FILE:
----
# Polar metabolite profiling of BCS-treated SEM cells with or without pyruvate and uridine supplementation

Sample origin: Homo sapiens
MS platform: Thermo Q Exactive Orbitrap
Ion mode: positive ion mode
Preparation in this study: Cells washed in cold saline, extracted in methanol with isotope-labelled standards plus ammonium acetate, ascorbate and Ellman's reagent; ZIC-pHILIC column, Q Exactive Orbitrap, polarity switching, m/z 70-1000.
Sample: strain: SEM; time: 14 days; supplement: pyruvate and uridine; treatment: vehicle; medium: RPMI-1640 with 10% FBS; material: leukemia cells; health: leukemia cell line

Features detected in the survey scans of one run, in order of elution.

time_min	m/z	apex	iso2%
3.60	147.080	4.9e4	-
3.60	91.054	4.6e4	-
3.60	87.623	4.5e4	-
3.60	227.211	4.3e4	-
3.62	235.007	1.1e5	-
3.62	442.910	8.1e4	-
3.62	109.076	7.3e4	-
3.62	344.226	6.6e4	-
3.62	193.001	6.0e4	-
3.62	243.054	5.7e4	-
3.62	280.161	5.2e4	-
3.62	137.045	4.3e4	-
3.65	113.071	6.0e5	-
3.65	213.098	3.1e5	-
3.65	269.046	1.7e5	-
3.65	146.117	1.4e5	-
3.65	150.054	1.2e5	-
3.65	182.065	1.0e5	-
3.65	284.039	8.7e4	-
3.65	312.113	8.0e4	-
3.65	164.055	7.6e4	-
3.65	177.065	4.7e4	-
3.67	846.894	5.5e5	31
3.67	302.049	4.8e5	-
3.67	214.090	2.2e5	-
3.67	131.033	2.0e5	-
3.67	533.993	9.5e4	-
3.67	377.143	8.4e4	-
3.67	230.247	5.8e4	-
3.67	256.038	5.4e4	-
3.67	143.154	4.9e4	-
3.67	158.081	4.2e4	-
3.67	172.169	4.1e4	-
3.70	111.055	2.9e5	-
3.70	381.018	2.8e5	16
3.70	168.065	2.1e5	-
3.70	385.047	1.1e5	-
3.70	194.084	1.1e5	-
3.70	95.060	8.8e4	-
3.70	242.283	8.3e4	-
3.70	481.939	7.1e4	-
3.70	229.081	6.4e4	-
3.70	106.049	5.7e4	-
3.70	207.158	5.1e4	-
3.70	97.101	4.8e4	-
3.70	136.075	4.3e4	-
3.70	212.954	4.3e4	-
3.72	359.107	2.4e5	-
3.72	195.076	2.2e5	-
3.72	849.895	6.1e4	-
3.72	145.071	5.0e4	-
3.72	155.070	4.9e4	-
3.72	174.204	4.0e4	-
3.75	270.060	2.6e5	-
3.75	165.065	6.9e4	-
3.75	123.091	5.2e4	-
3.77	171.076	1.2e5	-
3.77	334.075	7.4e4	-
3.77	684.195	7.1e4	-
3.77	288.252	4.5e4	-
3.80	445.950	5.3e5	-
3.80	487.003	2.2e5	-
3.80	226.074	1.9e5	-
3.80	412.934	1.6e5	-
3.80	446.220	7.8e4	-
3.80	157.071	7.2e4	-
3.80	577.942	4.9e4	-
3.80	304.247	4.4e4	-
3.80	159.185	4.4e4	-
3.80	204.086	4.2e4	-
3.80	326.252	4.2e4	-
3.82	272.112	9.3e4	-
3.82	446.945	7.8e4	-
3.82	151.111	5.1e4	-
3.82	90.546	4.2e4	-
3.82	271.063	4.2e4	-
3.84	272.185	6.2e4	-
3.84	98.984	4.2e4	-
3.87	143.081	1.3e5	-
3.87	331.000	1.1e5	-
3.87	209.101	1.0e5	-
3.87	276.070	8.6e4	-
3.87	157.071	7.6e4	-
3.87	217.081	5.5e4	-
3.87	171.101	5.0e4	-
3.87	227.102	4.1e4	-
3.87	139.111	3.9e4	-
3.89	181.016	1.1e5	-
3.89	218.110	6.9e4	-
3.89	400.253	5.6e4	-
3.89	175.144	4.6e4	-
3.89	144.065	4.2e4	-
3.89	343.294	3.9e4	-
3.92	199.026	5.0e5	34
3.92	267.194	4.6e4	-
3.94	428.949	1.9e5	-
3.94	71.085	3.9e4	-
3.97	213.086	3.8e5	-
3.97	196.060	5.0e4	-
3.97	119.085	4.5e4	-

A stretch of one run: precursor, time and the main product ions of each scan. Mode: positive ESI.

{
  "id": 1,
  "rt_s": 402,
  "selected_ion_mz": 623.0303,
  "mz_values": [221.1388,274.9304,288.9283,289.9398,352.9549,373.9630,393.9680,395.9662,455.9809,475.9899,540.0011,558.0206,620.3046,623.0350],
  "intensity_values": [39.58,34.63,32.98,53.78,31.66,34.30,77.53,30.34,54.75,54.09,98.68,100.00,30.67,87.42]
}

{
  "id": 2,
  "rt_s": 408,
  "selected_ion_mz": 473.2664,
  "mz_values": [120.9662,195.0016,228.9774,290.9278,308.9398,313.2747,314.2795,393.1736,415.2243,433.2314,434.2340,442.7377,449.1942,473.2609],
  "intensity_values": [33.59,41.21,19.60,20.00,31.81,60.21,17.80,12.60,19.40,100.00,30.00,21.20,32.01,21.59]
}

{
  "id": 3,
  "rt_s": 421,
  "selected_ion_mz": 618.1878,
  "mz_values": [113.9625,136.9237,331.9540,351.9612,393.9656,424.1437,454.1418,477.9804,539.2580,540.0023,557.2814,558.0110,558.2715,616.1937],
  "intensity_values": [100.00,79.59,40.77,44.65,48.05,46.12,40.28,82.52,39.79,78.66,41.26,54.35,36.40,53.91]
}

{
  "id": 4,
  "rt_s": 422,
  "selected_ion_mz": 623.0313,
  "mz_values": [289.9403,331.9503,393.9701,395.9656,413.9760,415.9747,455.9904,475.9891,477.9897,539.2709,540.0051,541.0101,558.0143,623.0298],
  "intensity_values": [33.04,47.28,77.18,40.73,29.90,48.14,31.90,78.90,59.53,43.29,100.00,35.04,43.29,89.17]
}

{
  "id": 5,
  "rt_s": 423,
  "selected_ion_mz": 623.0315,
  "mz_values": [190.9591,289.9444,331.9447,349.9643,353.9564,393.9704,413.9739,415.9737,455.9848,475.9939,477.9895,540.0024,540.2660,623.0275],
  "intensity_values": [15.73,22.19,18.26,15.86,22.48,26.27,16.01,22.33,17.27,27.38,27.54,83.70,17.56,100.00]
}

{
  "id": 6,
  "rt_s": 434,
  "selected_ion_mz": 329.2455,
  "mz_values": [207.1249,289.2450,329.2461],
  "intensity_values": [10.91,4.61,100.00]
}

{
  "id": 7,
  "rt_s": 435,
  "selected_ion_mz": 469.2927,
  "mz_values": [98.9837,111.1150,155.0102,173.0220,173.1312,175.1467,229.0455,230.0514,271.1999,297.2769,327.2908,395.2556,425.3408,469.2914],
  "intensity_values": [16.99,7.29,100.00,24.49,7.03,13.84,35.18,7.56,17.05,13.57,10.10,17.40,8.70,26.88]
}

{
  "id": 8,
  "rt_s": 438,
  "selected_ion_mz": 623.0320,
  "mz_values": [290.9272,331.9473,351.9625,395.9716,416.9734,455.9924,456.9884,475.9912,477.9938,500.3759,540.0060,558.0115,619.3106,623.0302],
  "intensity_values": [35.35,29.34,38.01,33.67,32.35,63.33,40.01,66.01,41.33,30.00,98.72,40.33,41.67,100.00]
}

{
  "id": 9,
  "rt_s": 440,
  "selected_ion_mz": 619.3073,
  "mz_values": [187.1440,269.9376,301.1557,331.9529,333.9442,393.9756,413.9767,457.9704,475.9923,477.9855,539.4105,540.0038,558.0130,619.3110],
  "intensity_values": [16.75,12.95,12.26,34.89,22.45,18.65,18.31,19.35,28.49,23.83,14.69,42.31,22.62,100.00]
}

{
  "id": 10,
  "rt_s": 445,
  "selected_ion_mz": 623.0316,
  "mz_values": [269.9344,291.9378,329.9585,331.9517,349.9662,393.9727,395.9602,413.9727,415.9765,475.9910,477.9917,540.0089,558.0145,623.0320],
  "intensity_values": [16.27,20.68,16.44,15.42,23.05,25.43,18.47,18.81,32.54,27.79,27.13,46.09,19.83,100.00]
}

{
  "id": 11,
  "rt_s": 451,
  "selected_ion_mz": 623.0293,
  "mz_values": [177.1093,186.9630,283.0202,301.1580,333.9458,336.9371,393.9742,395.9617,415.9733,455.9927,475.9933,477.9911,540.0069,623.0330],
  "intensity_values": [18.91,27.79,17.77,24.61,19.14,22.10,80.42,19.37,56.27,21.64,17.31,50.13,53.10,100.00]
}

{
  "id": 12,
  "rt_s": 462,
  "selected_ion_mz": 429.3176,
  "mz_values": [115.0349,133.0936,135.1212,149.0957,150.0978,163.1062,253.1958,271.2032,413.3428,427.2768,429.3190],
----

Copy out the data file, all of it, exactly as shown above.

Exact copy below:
# Polar metabolite profiling of BCS-treated SEM cells with or without pyruvate and uridine supplementation

Sample origin: Homo sapiens
MS platform: Thermo Q Exactive Orbitrap
Ion mode: positive ion mode
Preparation in this study: Cells washed in cold saline, extracted in methanol with isotope-labelled standards plus ammonium acetate, ascorbate and Ellman's reagent; ZIC-pHILIC column, Q Exactive Orbitrap, polarity switching, m/z 70-1000.
Sample: strain: SEM; time: 14 days; supplement: pyruvate and uridine; treatment: vehicle; medium: RPMI-1640 with 10% FBS; material: leukemia cells; health: leukemia cell line

Features detected in the survey scans of one run, in order of elution.

time_min	m/z	apex	iso2%
3.60	147.080	4.9e4	-
3.60	91.054	4.6e4	-
3.60	87.623	4.5e4	-
3.60	227.211	4.3e4	-
3.62	235.007	1.1e5	-
3.62	442.910	8.1e4	-
3.62	109.076	7.3e4	-
3.62	344.226	6.6e4	-
3.62	193.001	6.0e4	-
3.62	243.054	5.7e4	-
3.62	280.161	5.2e4	-
3.62	137.045	4.3e4	-
3.65	113.071	6.0e5	-
3.65	213.098	3.1e5	-
3.65	269.046	1.7e5	-
3.65	146.117	1.4e5	-
3.65	150.054	1.2e5	-
3.65	182.065	1.0e5	-
3.65	284.039	8.7e4	-
3.65	312.113	8.0e4	-
3.65	164.055	7.6e4	-
3.65	177.065	4.7e4	-
3.67	846.894	5.5e5	31
3.67	302.049	4.8e5	-
3.67	214.090	2.2e5	-
3.67	131.033	2.0e5	-
3.67	533.993	9.5e4	-
3.67	377.143	8.4e4	-
3.67	230.247	5.8e4	-
3.67	256.038	5.4e4	-
3.67	143.154	4.9e4	-
3.67	158.081	4.2e4	-
3.67	172.169	4.1e4	-
3.70	111.055	2.9e5	-
3.70	381.018	2.8e5	16
3.70	168.065	2.1e5	-
3.70	385.047	1.1e5	-
3.70	194.084	1.1e5	-
3.70	95.060	8.8e4	-
3.70	242.283	8.3e4	-
3.70	481.939	7.1e4	-
3.70	229.081	6.4e4	-
3.70	106.049	5.7e4	-
3.70	207.158	5.1e4	-
3.70	97.101	4.8e4	-
3.70	136.075	4.3e4	-
3.70	212.954	4.3e4	-
3.72	359.107	2.4e5	-
3.72	195.076	2.2e5	-
3.72	849.895	6.1e4	-
3.72	145.071	5.0e4	-
3.72	155.070	4.9e4	-
3.72	174.204	4.0e4	-
3.75	270.060	2.6e5	-
3.75	165.065	6.9e4	-
3.75	123.091	5.2e4	-
3.77	171.076	1.2e5	-
3.77	334.075	7.4e4	-
3.77	684.195	7.1e4	-
3.77	288.252	4.5e4	-
3.80	445.950	5.3e5	-
3.80	487.003	2.2e5	-
3.80	226.074	1.9e5	-
3.80	412.934	1.6e5	-
3.80	446.220	7.8e4	-
3.80	157.071	7.2e4	-
3.80	577.942	4.9e4	-
3.80	304.247	4.4e4	-
3.80	159.185	4.4e4	-
3.80	204.086	4.2e4	-
3.80	326.252	4.2e4	-
3.82	272.112	9.3e4	-
3.82	446.945	7.8e4	-
3.82	151.111	5.1e4	-
3.82	90.546	4.2e4	-
3.82	271.063	4.2e4	-
3.84	272.185	6.2e4	-
3.84	98.984	4.2e4	-
3.87	143.081	1.3e5	-
3.87	331.000	1.1e5	-
3.87	209.101	1.0e5	-
3.87	276.070	8.6e4	-
3.87	157.071	7.6e4	-
3.87	217.081	5.5e4	-
3.87	171.101	5.0e4	-
3.87	227.102	4.1e4	-
3.87	139.111	3.9e4	-
3.89	181.016	1.1e5	-
3.89	218.110	6.9e4	-
3.89	400.253	5.6e4	-
3.89	175.144	4.6e4	-
3.89	144.065	4.2e4	-
3.89	343.294	3.9e4	-
3.92	199.026	5.0e5	34
3.92	267.194	4.6e4	-
3.94	428.949	1.9e5	-
3.94	71.085	3.9e4	-
3.97	213.086	3.8e5	-
3.97	196.060	5.0e4	-
3.97	119.085	4.5e4	-

A stretch of one run: precursor, time and the main product ions of each scan. Mode: positive ESI.

{
  "id": 1,
  "rt_s": 402,
  "selected_ion_mz": 623.0303,
  "mz_values": [221.1388,274.9304,288.9283,289.9398,352.9549,373.9630,393.9680,395.9662,455.9809,475.9899,540.0011,558.0206,620.3046,623.0350],
  "intensity_values": [39.58,34.63,32.98,53.78,31.66,34.30,77.53,30.34,54.75,54.09,98.68,100.00,30.67,87.42]
}

{
  "id": 2,
  "rt_s": 408,
  "selected_ion_mz": 473.2664,
  "mz_values": [120.9662,195.0016,228.9774,290.9278,308.9398,313.2747,314.2795,393.1736,415.2243,433.2314,434.2340,442.7377,449.1942,473.2609],
  "intensity_values": [33.59,41.21,19.60,20.00,31.81,60.21,17.80,12.60,19.40,100.00,30.00,21.20,32.01,21.59]
}

{
  "id": 3,
  "rt_s": 421,
  "selected_ion_mz": 618.1878,
  "mz_values": [113.9625,136.9237,331.9540,351.9612,393.9656,424.1437,454.1418,477.9804,539.2580,540.0023,557.2814,558.0110,558.2715,616.1937],
  "intensity_values": [100.00,79.59,40.77,44.65,48.05,46.12,40.28,82.52,39.79,78.66,41.26,54.35,36.40,53.91]
}

{
  "id": 4,
  "rt_s": 422,
  "selected_ion_mz": 623.0313,
  "mz_values": [289.9403,331.9503,393.9701,395.9656,413.9760,415.9747,455.9904,475.9891,477.9897,539.2709,540.0051,541.0101,558.0143,623.0298],
  "intensity_values": [33.04,47.28,77.18,40.73,29.90,48.14,31.90,78.90,59.53,43.29,100.00,35.04,43.29,89.17]
}

{
  "id": 5,
  "rt_s": 423,
  "selected_ion_mz": 623.0315,
  "mz_values": [190.9591,289.9444,331.9447,349.9643,353.9564,393.9704,413.9739,415.9737,455.9848,475.9939,477.9895,540.0024,540.2660,623.0275],
  "intensity_values": [15.73,22.19,18.26,15.86,22.48,26.27,16.01,22.33,17.27,27.38,27.54,83.70,17.56,100.00]
}

{
  "id": 6,
  "rt_s": 434,
  "selected_ion_mz": 329.2455,
  "mz_values": [207.1249,289.2450,329.2461],
  "intensity_values": [10.91,4.61,100.00]
}

{
  "id": 7,
  "rt_s": 435,
  "selected_ion_mz": 469.2927,
  "mz_values": [98.9837,111.1150,155.0102,173.0220,173.1312,175.1467,229.0455,230.0514,271.1999,297.2769,327.2908,395.2556,425.3408,469.2914],
  "intensity_values": [16.99,7.29,100.00,24.49,7.03,13.84,35.18,7.56,17.05,13.57,10.10,17.40,8.70,26.88]
}

{
  "id": 8,
  "rt_s": 438,
  "selected_ion_mz": 623.0320,
  "mz_values": [290.9272,331.9473,351.9625,395.9716,416.9734,455.9924,456.9884,475.9912,477.9938,500.3759,540.0060,558.0115,619.3106,623.0302],
  "intensity_values": [35.35,29.34,38.01,33.67,32.35,63.33,40.01,66.01,41.33,30.00,98.72,40.33,41.67,100.00]
}

{
  "id": 9,
  "rt_s": 440,
  "selected_ion_mz": 619.3073,
  "mz_values": [187.1440,269.9376,301.1557,331.9529,333.9442,393.9756,413.9767,457.9704,475.9923,477.9855,539.4105,540.0038,558.0130,619.3110],
  "intensity_values": [16.75,12.95,12.26,34.89,22.45,18.65,18.31,19.35,28.49,23.83,14.69,42.31,22.62,100.00]
}

{
  "id": 10,
  "rt_s": 445,
  "selected_ion_mz": 623.0316,
  "mz_values": [269.9344,291.9378,329.9585,331.9517,349.9662,393.9727,395.9602,413.9727,415.9765,475.9910,477.9917,540.0089,558.0145,623.0320],
  "intensity_values": [16.27,20.68,16.44,15.42,23.05,25.43,18.47,18.81,32.54,27.79,27.13,46.09,19.83,100.00]
}

{
  "id": 11,
  "rt_s": 451,
  "selected_ion_mz": 623.0293,
  "mz_values": [177.1093,186.9630,283.0202,301.1580,333.9458,336.9371,393.9742,395.9617,415.9733,455.9927,475.9933,477.9911,540.0069,623.0330],
  "intensity_values": [18.91,27.79,17.77,24.61,19.14,22.10,80.42,19.37,56.27,21.64,17.31,50.13,53.10,100.00]
}

{
  "id": 12,
  "rt_s": 462,
  "selected_ion_mz": 429.3176,
  "mz_values": [115.0349,133.0936,135.1212,149.0957,150.0978,163.1062,253.1958,271.2032,413.3428,427.2768,429.3190],